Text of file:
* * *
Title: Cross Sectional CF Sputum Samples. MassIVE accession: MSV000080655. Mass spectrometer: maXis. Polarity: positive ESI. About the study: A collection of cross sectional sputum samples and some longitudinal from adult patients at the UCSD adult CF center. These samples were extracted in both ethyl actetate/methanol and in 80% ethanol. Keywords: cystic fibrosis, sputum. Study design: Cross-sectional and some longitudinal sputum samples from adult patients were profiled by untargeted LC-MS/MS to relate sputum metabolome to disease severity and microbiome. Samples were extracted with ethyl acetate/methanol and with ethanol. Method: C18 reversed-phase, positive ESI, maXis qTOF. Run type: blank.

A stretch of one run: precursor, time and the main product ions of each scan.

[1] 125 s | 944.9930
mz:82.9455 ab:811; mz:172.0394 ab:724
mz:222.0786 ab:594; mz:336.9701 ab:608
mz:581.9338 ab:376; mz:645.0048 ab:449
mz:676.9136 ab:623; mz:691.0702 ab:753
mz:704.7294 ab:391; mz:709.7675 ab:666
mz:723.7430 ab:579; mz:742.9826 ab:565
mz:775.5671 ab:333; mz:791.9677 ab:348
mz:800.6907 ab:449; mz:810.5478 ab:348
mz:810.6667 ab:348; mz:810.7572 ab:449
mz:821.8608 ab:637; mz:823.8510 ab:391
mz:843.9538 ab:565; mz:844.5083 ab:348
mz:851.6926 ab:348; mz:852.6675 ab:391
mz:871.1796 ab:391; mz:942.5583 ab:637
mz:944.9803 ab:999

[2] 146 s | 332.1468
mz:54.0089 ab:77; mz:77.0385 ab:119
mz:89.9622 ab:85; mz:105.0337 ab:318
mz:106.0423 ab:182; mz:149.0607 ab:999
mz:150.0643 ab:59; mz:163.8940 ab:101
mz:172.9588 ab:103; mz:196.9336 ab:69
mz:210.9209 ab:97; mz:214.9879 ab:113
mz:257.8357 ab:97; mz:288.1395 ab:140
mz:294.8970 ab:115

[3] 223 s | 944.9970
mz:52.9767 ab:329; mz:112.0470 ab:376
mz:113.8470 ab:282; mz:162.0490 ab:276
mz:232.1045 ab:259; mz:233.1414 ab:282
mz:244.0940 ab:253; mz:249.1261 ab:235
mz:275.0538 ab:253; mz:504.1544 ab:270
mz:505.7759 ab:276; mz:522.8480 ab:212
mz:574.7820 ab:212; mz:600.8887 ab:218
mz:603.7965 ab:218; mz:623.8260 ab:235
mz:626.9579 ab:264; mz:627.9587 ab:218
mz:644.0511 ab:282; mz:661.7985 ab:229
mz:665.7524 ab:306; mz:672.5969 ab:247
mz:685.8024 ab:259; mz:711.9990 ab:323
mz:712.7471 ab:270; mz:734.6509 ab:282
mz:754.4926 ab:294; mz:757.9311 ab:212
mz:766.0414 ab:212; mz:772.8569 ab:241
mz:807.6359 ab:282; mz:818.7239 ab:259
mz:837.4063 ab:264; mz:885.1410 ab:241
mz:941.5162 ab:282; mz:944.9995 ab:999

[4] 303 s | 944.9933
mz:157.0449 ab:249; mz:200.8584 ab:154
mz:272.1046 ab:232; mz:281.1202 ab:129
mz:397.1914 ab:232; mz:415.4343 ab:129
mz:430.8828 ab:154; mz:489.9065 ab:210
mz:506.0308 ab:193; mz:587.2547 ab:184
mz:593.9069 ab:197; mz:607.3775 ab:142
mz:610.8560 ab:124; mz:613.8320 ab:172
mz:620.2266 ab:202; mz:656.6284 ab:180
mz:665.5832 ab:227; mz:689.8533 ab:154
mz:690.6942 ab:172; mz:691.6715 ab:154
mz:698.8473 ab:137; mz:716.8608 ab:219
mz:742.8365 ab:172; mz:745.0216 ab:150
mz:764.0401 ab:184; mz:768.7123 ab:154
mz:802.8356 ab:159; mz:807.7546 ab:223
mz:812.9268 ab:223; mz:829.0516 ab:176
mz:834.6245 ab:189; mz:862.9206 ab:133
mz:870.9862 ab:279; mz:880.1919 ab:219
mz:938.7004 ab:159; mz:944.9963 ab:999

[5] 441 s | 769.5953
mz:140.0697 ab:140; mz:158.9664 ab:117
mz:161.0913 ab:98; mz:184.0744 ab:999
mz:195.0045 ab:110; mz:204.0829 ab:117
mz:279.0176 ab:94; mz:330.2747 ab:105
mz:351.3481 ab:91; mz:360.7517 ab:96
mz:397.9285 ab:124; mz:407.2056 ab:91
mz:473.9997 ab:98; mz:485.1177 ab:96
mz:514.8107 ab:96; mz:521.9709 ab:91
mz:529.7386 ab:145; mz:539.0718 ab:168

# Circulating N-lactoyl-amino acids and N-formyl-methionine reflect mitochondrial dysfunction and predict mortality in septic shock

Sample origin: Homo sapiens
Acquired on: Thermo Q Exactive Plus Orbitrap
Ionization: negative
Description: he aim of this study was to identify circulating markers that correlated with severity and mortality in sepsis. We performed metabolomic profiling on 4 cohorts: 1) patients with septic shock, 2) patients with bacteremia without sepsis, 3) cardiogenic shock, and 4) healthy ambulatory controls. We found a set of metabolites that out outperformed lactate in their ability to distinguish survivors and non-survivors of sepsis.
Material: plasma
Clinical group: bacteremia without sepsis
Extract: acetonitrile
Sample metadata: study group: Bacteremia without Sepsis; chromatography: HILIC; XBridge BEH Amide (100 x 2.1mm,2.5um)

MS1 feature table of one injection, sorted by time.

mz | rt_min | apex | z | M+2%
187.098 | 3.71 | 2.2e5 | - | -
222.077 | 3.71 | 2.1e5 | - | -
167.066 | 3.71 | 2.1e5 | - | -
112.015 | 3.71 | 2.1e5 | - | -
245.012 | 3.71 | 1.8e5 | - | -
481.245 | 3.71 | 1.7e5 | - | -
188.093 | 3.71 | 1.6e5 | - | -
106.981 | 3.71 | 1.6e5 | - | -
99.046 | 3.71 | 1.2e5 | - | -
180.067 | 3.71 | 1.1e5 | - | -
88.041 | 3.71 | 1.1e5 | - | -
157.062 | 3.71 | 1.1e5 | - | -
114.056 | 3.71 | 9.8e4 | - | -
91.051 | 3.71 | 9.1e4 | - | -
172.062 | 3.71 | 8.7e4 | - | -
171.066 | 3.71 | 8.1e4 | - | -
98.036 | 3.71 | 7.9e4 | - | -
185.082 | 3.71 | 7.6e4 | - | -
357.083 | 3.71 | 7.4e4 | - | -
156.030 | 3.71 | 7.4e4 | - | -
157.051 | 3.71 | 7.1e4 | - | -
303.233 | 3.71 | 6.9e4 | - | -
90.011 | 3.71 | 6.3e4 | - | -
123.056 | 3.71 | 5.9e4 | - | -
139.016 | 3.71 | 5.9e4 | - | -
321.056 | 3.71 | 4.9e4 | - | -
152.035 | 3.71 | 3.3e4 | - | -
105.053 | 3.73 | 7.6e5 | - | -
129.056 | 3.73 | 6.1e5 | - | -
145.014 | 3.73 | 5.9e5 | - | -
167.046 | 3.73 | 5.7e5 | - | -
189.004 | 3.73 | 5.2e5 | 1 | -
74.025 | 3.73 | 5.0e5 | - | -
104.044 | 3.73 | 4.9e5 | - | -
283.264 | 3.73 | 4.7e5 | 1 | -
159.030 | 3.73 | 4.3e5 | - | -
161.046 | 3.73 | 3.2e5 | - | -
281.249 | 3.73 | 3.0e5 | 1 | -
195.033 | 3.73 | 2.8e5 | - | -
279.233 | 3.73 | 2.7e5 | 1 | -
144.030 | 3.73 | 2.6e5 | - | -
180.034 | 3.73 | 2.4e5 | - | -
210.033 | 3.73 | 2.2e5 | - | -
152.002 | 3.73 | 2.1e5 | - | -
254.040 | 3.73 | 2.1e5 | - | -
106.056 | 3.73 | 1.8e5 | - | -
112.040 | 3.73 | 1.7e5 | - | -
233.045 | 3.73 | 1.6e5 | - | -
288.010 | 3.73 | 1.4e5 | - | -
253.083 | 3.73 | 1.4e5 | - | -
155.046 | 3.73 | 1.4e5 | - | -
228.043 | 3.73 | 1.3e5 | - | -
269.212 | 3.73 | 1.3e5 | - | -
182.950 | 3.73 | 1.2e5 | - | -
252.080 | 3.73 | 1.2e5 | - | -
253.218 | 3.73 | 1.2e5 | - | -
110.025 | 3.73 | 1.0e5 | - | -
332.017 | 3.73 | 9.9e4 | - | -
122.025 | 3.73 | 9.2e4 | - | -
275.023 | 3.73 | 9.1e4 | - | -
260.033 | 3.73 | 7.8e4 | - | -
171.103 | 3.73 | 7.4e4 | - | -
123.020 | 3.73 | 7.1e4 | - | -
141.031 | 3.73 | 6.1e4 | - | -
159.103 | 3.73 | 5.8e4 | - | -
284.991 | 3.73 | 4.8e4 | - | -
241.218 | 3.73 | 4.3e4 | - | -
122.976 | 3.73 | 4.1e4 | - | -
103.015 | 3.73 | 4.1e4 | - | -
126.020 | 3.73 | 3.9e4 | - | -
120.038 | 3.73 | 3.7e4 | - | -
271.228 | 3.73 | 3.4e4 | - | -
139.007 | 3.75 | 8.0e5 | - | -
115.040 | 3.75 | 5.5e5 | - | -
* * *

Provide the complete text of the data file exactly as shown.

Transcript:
Title: Cross Sectional CF Sputum Samples. MassIVE accession: MSV000080655. Mass spectrometer: maXis. Polarity: positive ESI. About the study: A collection of cross sectional sputum samples and some longitudinal from adult patients at the UCSD adult CF center. These samples were extracted in both ethyl actetate/methanol and in 80% ethanol. Keywords: cystic fibrosis, sputum. Study design: Cross-sectional and some longitudinal sputum samples from adult patients were profiled by untargeted LC-MS/MS to relate sputum metabolome to disease severity and microbiome. Samples were extracted with ethyl acetate/methanol and with ethanol. Method: C18 reversed-phase, positive ESI, maXis qTOF. Run type: blank.

A stretch of one run: precursor, time and the main product ions of each scan.

[1] 125 s | 944.9930
mz:82.9455 ab:811; mz:172.0394 ab:724
mz:222.0786 ab:594; mz:336.9701 ab:608
mz:581.9338 ab:376; mz:645.0048 ab:449
mz:676.9136 ab:623; mz:691.0702 ab:753
mz:704.7294 ab:391; mz:709.7675 ab:666
mz:723.7430 ab:579; mz:742.9826 ab:565
mz:775.5671 ab:333; mz:791.9677 ab:348
mz:800.6907 ab:449; mz:810.5478 ab:348
mz:810.6667 ab:348; mz:810.7572 ab:449
mz:821.8608 ab:637; mz:823.8510 ab:391
mz:843.9538 ab:565; mz:844.5083 ab:348
mz:851.6926 ab:348; mz:852.6675 ab:391
mz:871.1796 ab:391; mz:942.5583 ab:637
mz:944.9803 ab:999

[2] 146 s | 332.1468
mz:54.0089 ab:77; mz:77.0385 ab:119
mz:89.9622 ab:85; mz:105.0337 ab:318
mz:106.0423 ab:182; mz:149.0607 ab:999
mz:150.0643 ab:59; mz:163.8940 ab:101
mz:172.9588 ab:103; mz:196.9336 ab:69
mz:210.9209 ab:97; mz:214.9879 ab:113
mz:257.8357 ab:97; mz:288.1395 ab:140
mz:294.8970 ab:115

[3] 223 s | 944.9970
mz:52.9767 ab:329; mz:112.0470 ab:376
mz:113.8470 ab:282; mz:162.0490 ab:276
mz:232.1045 ab:259; mz:233.1414 ab:282
mz:244.0940 ab:253; mz:249.1261 ab:235
mz:275.0538 ab:253; mz:504.1544 ab:270
mz:505.7759 ab:276; mz:522.8480 ab:212
mz:574.7820 ab:212; mz:600.8887 ab:218
mz:603.7965 ab:218; mz:623.8260 ab:235
mz:626.9579 ab:264; mz:627.9587 ab:218
mz:644.0511 ab:282; mz:661.7985 ab:229
mz:665.7524 ab:306; mz:672.5969 ab:247
mz:685.8024 ab:259; mz:711.9990 ab:323
mz:712.7471 ab:270; mz:734.6509 ab:282
mz:754.4926 ab:294; mz:757.9311 ab:212
mz:766.0414 ab:212; mz:772.8569 ab:241
mz:807.6359 ab:282; mz:818.7239 ab:259
mz:837.4063 ab:264; mz:885.1410 ab:241
mz:941.5162 ab:282; mz:944.9995 ab:999

[4] 303 s | 944.9933
mz:157.0449 ab:249; mz:200.8584 ab:154
mz:272.1046 ab:232; mz:281.1202 ab:129
mz:397.1914 ab:232; mz:415.4343 ab:129
mz:430.8828 ab:154; mz:489.9065 ab:210
mz:506.0308 ab:193; mz:587.2547 ab:184
mz:593.9069 ab:197; mz:607.3775 ab:142
mz:610.8560 ab:124; mz:613.8320 ab:172
mz:620.2266 ab:202; mz:656.6284 ab:180
mz:665.5832 ab:227; mz:689.8533 ab:154
mz:690.6942 ab:172; mz:691.6715 ab:154
mz:698.8473 ab:137; mz:716.8608 ab:219
mz:742.8365 ab:172; mz:745.0216 ab:150
mz:764.0401 ab:184; mz:768.7123 ab:154
mz:802.8356 ab:159; mz:807.7546 ab:223
mz:812.9268 ab:223; mz:829.0516 ab:176
mz:834.6245 ab:189; mz:862.9206 ab:133
mz:870.9862 ab:279; mz:880.1919 ab:219
mz:938.7004 ab:159; mz:944.9963 ab:999

[5] 441 s | 769.5953
mz:140.0697 ab:140; mz:158.9664 ab:117
mz:161.0913 ab:98; mz:184.0744 ab:999
mz:195.0045 ab:110; mz:204.0829 ab:117
mz:279.0176 ab:94; mz:330.2747 ab:105
mz:351.3481 ab:91; mz:360.7517 ab:96
mz:397.9285 ab:124; mz:407.2056 ab:91
mz:473.9997 ab:98; mz:485.1177 ab:96
mz:514.8107 ab:96; mz:521.9709 ab:91
mz:529.7386 ab:145; mz:539.0718 ab:168

# Circulating N-lactoyl-amino acids and N-formyl-methionine reflect mitochondrial dysfunction and predict mortality in septic shock

Sample origin: Homo sapiens
Acquired on: Thermo Q Exactive Plus Orbitrap
Ionization: negative
Description: he aim of this study was to identify circulating markers that correlated with severity and mortality in sepsis. We performed metabolomic profiling on 4 cohorts: 1) patients with septic shock, 2) patients with bacteremia without sepsis, 3) cardiogenic shock, and 4) healthy ambulatory controls. We found a set of metabolites that out outperformed lactate in their ability to distinguish survivors and non-survivors of sepsis.
Material: plasma
Clinical group: bacteremia without sepsis
Extract: acetonitrile
Sample metadata: study group: Bacteremia without Sepsis; chromatography: HILIC; XBridge BEH Amide (100 x 2.1mm,2.5um)

MS1 feature table of one injection, sorted by time.

mz | rt_min | apex | z | M+2%
187.098 | 3.71 | 2.2e5 | - | -
222.077 | 3.71 | 2.1e5 | - | -
167.066 | 3.71 | 2.1e5 | - | -
112.015 | 3.71 | 2.1e5 | - | -
245.012 | 3.71 | 1.8e5 | - | -
481.245 | 3.71 | 1.7e5 | - | -
188.093 | 3.71 | 1.6e5 | - | -
106.981 | 3.71 | 1.6e5 | - | -
99.046 | 3.71 | 1.2e5 | - | -
180.067 | 3.71 | 1.1e5 | - | -
88.041 | 3.71 | 1.1e5 | - | -
157.062 | 3.71 | 1.1e5 | - | -
114.056 | 3.71 | 9.8e4 | - | -
91.051 | 3.71 | 9.1e4 | - | -
172.062 | 3.71 | 8.7e4 | - | -
171.066 | 3.71 | 8.1e4 | - | -
98.036 | 3.71 | 7.9e4 | - | -
185.082 | 3.71 | 7.6e4 | - | -
357.083 | 3.71 | 7.4e4 | - | -
156.030 | 3.71 | 7.4e4 | - | -
157.051 | 3.71 | 7.1e4 | - | -
303.233 | 3.71 | 6.9e4 | - | -
90.011 | 3.71 | 6.3e4 | - | -
123.056 | 3.71 | 5.9e4 | - | -
139.016 | 3.71 | 5.9e4 | - | -
321.056 | 3.71 | 4.9e4 | - | -
152.035 | 3.71 | 3.3e4 | - | -
105.053 | 3.73 | 7.6e5 | - | -
129.056 | 3.73 | 6.1e5 | - | -
145.014 | 3.73 | 5.9e5 | - | -
167.046 | 3.73 | 5.7e5 | - | -
189.004 | 3.73 | 5.2e5 | 1 | -
74.025 | 3.73 | 5.0e5 | - | -
104.044 | 3.73 | 4.9e5 | - | -
283.264 | 3.73 | 4.7e5 | 1 | -
159.030 | 3.73 | 4.3e5 | - | -
161.046 | 3.73 | 3.2e5 | - | -
281.249 | 3.73 | 3.0e5 | 1 | -
195.033 | 3.73 | 2.8e5 | - | -
279.233 | 3.73 | 2.7e5 | 1 | -
144.030 | 3.73 | 2.6e5 | - | -
180.034 | 3.73 | 2.4e5 | - | -
210.033 | 3.73 | 2.2e5 | - | -
152.002 | 3.73 | 2.1e5 | - | -
254.040 | 3.73 | 2.1e5 | - | -
106.056 | 3.73 | 1.8e5 | - | -
112.040 | 3.73 | 1.7e5 | - | -
233.045 | 3.73 | 1.6e5 | - | -
288.010 | 3.73 | 1.4e5 | - | -
253.083 | 3.73 | 1.4e5 | - | -
155.046 | 3.73 | 1.4e5 | - | -
228.043 | 3.73 | 1.3e5 | - | -
269.212 | 3.73 | 1.3e5 | - | -
182.950 | 3.73 | 1.2e5 | - | -
252.080 | 3.73 | 1.2e5 | - | -
253.218 | 3.73 | 1.2e5 | - | -
110.025 | 3.73 | 1.0e5 | - | -
332.017 | 3.73 | 9.9e4 | - | -
122.025 | 3.73 | 9.2e4 | - | -
275.023 | 3.73 | 9.1e4 | - | -
260.033 | 3.73 | 7.8e4 | - | -
171.103 | 3.73 | 7.4e4 | - | -
123.020 | 3.73 | 7.1e4 | - | -
141.031 | 3.73 | 6.1e4 | - | -
159.103 | 3.73 | 5.8e4 | - | -
284.991 | 3.73 | 4.8e4 | - | -
241.218 | 3.73 | 4.3e4 | - | -
122.976 | 3.73 | 4.1e4 | - | -
103.015 | 3.73 | 4.1e4 | - | -
126.020 | 3.73 | 3.9e4 | - | -
120.038 | 3.73 | 3.7e4 | - | -
271.228 | 3.73 | 3.4e4 | - | -
139.007 | 3.75 | 8.0e5 | - | -
115.040 | 3.75 | 5.5e5 | - | -